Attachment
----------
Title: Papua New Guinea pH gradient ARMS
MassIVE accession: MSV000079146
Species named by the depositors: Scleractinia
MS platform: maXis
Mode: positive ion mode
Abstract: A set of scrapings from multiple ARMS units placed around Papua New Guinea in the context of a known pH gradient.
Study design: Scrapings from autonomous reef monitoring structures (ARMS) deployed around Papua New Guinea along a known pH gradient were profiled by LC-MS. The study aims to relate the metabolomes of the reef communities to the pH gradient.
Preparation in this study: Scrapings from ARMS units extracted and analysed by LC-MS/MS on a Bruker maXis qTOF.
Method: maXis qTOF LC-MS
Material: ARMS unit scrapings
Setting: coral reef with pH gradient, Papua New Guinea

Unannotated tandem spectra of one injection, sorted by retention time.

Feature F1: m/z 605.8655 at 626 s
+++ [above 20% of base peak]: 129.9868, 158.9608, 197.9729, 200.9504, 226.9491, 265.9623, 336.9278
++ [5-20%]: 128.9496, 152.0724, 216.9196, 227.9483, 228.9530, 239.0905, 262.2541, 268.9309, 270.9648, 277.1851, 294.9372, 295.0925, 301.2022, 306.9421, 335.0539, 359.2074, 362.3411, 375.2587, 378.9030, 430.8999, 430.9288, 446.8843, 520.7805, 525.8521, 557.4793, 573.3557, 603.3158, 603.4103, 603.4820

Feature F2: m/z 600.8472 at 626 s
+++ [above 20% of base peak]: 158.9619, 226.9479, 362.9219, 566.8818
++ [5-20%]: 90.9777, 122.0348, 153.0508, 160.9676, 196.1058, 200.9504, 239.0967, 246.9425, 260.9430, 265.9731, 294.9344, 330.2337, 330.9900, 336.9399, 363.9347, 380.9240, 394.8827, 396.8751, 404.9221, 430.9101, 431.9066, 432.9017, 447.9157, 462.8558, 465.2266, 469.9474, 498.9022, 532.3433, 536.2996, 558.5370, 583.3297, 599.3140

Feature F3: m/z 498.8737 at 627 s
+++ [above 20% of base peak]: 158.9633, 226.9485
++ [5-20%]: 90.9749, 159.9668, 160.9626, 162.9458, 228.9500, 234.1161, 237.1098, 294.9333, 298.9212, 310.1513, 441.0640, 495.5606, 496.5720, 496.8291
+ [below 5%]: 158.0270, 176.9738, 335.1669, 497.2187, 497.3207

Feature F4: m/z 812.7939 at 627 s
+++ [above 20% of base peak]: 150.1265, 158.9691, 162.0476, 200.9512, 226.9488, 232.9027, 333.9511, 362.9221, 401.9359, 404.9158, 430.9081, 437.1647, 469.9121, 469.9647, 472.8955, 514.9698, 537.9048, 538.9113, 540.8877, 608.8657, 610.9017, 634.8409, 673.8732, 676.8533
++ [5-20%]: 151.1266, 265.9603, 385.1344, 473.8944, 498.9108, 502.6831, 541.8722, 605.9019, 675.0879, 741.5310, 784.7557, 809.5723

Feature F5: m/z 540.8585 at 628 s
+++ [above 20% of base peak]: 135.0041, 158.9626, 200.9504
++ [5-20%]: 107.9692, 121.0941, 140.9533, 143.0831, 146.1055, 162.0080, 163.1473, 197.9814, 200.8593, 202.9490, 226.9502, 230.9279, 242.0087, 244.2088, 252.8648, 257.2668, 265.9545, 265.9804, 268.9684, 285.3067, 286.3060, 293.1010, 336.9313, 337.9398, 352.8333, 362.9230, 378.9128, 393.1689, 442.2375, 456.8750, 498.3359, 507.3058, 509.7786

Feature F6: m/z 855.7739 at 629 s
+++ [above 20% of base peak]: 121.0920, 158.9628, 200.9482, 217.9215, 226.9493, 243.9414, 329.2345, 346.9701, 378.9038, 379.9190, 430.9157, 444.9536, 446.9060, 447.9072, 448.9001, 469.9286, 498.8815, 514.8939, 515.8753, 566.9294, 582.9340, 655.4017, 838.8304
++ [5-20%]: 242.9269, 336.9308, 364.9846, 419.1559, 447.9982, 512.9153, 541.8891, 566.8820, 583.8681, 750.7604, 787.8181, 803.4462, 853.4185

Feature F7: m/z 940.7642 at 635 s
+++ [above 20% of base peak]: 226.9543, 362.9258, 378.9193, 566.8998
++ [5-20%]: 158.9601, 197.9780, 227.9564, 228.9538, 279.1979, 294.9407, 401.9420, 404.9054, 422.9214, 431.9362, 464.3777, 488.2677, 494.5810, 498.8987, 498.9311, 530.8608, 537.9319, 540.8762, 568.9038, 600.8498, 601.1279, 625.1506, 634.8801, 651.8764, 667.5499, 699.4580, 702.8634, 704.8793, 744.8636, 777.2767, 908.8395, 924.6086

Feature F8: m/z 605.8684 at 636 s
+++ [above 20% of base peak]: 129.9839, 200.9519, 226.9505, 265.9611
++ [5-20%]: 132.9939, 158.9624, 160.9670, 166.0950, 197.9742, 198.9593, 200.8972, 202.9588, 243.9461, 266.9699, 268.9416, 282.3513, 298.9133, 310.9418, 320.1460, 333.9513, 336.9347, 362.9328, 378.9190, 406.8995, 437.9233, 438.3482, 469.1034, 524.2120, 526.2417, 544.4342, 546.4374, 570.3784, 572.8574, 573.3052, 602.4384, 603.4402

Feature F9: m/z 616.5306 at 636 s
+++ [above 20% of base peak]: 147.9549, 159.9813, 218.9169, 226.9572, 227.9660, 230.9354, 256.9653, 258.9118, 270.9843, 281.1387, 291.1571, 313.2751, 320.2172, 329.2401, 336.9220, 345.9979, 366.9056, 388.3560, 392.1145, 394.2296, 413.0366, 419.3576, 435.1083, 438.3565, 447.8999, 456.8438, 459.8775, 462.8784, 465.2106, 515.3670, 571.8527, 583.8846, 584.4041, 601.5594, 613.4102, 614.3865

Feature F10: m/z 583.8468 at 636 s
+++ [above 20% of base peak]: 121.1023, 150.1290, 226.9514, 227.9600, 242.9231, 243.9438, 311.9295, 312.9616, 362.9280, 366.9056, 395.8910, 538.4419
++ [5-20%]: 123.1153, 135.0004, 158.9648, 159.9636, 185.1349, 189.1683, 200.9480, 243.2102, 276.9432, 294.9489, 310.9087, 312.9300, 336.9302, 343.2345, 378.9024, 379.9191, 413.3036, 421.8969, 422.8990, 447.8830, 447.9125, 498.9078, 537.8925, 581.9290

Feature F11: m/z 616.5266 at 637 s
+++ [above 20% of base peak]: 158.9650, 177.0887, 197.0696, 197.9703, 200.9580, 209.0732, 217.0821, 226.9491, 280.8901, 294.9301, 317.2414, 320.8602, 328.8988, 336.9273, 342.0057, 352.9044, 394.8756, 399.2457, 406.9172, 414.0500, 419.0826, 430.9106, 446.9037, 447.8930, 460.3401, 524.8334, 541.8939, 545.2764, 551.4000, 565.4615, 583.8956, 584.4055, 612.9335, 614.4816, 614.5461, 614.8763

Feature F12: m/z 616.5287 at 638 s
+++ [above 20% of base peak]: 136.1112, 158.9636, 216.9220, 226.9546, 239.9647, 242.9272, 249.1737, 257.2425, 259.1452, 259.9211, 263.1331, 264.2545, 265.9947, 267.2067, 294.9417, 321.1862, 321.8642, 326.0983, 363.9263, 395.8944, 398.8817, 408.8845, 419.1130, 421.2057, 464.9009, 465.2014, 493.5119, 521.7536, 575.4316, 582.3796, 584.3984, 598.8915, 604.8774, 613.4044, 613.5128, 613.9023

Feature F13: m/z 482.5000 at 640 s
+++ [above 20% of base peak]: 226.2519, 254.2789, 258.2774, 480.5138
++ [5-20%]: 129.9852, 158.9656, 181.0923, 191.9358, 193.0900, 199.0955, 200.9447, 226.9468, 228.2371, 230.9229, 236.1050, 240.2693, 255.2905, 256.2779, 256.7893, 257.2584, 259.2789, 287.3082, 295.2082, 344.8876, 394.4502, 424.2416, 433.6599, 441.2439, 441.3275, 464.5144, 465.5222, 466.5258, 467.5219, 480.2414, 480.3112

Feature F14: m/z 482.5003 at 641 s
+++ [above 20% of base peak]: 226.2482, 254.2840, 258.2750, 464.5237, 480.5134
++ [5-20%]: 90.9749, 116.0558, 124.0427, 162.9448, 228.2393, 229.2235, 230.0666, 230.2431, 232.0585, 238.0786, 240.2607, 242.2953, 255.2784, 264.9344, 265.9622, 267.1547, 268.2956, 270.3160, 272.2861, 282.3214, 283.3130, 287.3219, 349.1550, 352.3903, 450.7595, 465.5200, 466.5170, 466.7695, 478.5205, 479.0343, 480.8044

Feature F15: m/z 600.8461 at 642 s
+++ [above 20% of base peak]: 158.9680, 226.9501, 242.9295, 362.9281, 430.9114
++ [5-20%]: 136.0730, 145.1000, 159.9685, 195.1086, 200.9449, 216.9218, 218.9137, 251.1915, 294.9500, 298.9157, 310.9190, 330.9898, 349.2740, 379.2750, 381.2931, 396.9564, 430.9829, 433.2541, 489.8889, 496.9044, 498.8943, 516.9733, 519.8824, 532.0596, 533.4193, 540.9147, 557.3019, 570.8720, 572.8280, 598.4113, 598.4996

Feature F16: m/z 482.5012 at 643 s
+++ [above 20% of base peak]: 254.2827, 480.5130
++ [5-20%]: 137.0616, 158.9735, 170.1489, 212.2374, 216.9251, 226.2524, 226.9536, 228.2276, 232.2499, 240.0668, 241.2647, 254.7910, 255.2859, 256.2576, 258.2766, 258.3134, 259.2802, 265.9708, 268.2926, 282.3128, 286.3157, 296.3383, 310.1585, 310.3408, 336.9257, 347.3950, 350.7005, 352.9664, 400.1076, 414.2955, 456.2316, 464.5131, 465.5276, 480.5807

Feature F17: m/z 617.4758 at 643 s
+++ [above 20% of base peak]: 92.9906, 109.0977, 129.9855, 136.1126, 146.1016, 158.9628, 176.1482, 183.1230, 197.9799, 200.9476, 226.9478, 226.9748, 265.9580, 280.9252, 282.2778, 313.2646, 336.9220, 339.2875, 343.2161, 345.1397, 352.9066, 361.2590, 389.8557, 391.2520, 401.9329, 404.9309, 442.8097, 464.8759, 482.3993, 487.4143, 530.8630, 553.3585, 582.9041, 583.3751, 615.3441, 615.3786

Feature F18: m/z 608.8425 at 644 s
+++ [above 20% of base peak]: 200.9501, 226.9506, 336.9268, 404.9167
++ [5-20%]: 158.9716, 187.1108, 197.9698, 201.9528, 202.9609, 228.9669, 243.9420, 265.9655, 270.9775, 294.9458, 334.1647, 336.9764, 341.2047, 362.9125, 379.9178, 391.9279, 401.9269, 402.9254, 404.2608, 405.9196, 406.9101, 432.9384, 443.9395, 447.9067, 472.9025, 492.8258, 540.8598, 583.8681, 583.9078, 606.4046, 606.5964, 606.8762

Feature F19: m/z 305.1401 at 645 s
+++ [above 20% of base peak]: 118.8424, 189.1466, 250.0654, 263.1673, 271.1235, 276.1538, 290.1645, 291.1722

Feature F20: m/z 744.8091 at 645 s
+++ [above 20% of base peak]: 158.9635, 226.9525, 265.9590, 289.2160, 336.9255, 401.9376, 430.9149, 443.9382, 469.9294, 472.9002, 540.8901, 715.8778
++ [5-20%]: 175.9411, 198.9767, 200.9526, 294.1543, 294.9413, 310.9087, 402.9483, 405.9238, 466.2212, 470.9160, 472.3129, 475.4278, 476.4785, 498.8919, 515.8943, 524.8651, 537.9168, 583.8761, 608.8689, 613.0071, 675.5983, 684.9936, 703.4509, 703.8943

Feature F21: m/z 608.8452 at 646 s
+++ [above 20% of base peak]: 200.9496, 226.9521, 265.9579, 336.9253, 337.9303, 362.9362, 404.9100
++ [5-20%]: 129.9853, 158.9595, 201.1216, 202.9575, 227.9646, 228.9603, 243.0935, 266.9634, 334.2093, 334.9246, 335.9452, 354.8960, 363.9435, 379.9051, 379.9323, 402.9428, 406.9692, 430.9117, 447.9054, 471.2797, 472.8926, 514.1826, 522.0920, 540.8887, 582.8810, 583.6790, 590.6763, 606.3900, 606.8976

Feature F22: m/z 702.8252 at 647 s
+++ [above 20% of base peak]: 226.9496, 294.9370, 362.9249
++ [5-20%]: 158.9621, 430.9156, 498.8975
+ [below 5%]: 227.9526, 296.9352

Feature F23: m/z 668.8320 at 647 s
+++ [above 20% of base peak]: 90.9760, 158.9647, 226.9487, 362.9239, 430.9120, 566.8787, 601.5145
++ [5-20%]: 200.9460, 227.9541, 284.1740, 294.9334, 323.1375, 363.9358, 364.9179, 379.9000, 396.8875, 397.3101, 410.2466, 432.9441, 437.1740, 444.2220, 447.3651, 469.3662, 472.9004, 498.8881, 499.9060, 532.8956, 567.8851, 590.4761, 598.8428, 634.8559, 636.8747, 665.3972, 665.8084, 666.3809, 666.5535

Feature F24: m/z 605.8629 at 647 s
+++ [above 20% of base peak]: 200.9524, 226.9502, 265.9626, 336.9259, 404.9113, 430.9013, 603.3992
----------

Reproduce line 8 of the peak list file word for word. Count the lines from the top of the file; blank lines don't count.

Preparation in this study: Scrapings from ARMS units extracted and analysed by LC-MS/MS on a Bruker maXis qTOF.